Cristal writes: If the Contractor Bid $300,000 to build my house and then it ends up costing less to build the house do I still pay the $300,000 that I signed the contract for?
Steve Bliss, of BuildingAdvisor.com responds: The simple answer is yes — you’ll pay the full contract amount assuming this was a standard fixed-price competitive bid.
There are some situations where you may pay less — for example, a change in the plans that lowers costs as the result of a “deductive change order,” but in the real world, these are pretty rare. Also, in a standard contract, you don’t get to see the contractor’s real costs or his overhead and markup, so you won’t know whether the job cost him more or less than he expected.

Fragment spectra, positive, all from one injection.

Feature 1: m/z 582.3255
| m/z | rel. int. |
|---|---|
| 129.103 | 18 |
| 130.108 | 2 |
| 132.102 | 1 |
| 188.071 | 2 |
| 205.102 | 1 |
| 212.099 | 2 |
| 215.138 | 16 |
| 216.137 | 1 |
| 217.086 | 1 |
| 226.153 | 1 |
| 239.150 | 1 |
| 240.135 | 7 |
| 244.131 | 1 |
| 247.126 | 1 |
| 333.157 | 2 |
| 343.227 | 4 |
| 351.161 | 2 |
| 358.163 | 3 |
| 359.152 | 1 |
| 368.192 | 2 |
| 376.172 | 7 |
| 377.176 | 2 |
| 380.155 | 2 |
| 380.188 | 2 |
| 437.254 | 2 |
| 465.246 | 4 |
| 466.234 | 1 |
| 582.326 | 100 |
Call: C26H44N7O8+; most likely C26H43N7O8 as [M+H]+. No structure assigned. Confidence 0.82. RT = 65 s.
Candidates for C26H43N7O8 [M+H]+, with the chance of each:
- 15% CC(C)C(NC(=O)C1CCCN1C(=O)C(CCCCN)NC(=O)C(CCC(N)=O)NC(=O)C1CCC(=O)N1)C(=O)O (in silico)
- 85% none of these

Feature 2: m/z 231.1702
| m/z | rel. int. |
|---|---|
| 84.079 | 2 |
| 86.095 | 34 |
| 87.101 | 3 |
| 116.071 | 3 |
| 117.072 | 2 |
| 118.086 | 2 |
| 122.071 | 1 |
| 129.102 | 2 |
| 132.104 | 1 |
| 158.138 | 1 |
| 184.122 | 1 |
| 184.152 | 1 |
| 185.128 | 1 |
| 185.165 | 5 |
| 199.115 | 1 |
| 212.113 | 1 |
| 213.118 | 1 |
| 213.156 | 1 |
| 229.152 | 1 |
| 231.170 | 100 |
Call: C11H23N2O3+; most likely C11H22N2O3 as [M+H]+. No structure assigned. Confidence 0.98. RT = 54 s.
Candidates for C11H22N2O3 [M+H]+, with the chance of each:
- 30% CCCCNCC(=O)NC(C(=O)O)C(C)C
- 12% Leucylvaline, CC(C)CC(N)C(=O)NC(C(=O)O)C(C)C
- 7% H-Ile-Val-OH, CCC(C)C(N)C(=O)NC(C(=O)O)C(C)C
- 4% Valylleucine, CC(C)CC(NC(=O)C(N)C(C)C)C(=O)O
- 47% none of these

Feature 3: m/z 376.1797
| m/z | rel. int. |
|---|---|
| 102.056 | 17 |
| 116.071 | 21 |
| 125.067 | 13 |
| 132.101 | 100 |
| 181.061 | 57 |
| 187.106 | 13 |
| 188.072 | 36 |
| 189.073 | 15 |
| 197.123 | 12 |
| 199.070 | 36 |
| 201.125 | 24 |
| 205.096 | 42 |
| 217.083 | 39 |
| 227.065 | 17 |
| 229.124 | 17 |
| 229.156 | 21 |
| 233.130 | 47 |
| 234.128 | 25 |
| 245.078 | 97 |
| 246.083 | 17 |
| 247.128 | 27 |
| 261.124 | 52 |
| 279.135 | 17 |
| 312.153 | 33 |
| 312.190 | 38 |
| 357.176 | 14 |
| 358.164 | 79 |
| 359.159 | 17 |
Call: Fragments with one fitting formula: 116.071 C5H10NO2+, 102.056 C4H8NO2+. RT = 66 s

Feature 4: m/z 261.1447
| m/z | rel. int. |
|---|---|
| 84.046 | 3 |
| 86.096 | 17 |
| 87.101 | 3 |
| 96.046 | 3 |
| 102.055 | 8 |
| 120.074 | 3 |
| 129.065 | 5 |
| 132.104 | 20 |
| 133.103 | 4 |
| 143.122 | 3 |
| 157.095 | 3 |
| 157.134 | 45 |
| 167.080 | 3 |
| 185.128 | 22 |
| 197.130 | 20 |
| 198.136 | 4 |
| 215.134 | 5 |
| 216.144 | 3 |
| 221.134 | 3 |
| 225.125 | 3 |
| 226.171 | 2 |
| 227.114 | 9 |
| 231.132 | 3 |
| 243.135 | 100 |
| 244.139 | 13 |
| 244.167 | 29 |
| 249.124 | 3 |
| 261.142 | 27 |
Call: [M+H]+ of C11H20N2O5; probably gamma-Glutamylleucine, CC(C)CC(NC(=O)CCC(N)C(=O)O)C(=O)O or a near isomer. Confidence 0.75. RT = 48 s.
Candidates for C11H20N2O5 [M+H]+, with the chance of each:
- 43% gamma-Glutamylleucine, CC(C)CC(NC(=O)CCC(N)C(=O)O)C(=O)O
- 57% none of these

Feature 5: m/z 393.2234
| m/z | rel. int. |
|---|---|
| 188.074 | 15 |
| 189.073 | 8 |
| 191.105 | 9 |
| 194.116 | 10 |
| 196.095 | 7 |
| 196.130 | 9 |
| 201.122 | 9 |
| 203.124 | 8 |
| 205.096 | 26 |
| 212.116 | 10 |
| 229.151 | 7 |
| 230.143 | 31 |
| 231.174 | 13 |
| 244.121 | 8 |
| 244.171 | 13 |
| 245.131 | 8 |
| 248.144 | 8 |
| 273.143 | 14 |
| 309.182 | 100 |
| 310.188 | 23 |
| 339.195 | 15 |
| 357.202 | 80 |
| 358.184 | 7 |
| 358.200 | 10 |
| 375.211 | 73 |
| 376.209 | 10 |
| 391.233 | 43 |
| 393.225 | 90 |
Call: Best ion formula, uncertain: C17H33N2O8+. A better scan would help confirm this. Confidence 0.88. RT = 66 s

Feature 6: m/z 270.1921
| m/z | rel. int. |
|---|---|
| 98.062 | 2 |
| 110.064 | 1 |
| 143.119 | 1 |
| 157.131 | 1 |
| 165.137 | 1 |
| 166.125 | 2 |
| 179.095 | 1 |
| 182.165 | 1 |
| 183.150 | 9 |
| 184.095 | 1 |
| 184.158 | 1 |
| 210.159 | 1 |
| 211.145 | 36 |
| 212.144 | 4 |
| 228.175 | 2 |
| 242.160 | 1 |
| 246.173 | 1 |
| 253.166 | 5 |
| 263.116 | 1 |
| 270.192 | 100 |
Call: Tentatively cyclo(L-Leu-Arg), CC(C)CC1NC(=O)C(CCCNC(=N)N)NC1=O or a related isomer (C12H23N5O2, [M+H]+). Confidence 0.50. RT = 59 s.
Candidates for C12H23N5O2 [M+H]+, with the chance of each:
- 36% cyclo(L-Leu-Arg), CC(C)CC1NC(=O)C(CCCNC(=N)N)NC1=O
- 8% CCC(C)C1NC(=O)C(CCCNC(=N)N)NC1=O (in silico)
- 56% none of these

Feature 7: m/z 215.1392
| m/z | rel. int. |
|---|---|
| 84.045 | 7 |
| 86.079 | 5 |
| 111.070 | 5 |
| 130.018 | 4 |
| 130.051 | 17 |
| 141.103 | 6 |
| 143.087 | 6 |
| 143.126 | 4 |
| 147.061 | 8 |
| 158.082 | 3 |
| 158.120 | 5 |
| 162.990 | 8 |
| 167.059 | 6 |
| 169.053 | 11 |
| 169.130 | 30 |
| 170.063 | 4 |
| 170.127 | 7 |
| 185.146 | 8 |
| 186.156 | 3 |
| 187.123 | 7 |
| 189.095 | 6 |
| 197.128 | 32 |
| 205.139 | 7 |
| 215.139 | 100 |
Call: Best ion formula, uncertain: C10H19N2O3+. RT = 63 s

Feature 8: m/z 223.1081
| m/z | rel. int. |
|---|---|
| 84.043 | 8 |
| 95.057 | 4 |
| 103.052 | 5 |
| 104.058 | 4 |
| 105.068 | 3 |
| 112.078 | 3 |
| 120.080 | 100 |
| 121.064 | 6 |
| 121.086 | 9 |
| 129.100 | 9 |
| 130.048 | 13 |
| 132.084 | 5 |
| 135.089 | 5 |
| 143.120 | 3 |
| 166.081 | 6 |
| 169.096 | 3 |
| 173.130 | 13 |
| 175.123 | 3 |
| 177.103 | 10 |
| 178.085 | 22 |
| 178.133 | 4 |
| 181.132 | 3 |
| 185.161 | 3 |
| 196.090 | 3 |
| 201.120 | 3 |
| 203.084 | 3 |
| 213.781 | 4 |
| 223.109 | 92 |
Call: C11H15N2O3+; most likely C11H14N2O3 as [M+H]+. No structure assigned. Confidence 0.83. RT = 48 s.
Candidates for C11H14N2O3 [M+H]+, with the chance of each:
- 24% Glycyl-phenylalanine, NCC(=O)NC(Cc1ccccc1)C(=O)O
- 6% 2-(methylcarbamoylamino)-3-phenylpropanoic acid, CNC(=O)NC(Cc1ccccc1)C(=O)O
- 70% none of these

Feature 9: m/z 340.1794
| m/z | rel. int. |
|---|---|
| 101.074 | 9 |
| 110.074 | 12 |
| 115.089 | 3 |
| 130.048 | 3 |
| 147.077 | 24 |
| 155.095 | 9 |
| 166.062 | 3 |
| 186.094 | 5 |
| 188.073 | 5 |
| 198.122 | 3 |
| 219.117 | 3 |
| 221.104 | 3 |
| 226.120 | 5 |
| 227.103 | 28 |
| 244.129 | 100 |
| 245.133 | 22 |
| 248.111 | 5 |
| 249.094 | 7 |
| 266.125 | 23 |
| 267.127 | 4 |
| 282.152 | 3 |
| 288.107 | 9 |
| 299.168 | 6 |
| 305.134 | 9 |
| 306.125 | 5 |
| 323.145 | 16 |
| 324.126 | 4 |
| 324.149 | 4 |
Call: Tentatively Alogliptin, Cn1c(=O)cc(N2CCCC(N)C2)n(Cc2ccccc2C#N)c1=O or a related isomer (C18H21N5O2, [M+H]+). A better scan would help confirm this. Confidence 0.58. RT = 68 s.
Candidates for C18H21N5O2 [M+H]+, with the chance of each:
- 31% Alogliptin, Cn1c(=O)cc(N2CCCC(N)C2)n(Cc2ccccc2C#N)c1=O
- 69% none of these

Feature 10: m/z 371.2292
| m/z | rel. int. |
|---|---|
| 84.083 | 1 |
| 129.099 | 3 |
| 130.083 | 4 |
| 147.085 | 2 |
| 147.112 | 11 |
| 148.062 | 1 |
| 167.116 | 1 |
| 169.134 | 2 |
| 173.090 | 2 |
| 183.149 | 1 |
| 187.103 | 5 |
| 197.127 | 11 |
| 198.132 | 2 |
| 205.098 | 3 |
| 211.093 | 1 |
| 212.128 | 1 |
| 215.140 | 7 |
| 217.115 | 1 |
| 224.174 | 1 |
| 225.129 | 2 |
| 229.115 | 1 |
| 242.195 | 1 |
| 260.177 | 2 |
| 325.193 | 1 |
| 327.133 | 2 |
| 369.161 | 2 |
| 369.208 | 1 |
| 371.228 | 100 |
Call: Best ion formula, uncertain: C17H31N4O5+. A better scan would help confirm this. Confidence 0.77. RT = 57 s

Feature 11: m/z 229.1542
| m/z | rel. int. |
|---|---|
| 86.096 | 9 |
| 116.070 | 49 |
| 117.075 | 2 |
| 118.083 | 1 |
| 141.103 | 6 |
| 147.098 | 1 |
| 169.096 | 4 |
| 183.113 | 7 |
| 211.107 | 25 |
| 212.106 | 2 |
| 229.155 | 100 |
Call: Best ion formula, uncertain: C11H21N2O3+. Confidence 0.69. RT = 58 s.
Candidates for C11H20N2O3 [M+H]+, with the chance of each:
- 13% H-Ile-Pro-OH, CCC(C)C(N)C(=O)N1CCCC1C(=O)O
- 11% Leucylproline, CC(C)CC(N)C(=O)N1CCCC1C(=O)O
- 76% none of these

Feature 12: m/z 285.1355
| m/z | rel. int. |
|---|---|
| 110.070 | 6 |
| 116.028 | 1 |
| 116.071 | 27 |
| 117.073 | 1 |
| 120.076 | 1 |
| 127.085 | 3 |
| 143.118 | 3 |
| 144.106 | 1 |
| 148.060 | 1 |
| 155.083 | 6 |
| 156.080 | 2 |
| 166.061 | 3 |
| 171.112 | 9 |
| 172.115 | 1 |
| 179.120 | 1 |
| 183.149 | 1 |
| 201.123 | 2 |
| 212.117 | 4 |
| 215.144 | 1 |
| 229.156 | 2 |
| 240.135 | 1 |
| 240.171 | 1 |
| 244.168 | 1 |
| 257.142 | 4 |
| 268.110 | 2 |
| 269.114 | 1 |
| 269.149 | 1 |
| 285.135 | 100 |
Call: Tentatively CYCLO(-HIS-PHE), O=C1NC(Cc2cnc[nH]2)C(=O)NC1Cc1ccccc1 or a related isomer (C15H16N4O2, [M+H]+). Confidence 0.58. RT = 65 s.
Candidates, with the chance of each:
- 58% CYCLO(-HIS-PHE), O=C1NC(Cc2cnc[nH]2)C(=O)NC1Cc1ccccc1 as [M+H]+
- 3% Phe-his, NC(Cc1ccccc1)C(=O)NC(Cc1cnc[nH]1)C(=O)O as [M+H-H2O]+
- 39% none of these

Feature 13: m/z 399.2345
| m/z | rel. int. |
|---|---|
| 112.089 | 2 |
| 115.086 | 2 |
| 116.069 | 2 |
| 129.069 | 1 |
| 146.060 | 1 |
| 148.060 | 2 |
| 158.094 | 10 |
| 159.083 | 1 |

In some cost-plus (also called time-and-materials) or negotiated bids, you can work out an arrangement that if a job comes in under bid then you get to keep either all or some of the shortfall. In these types of contracts, the contractor’s costs are more visible to you.
But, again, in the real world, jobs rarely come in under bid. In most cases, owners end up spending more than they planned due to a variety of reasons. Common causes of cost overruns include: changes in the plans after work begins, inadequate allowances, hidden conditions (in remodeling), unclear plans and specifications, and omissions in the bid. Omissions are things intentionally or unintentionally left out of a bid that you later discover that you have to pay for to complete the job. These may include soft costs like permits and impact fees or hard costs like landscaping, appliances, window treatments, and on and on.
The moral of the story is get you ducks in a row before signing a contract to make sure it covers everything that you need to complete the project to your satisfaction.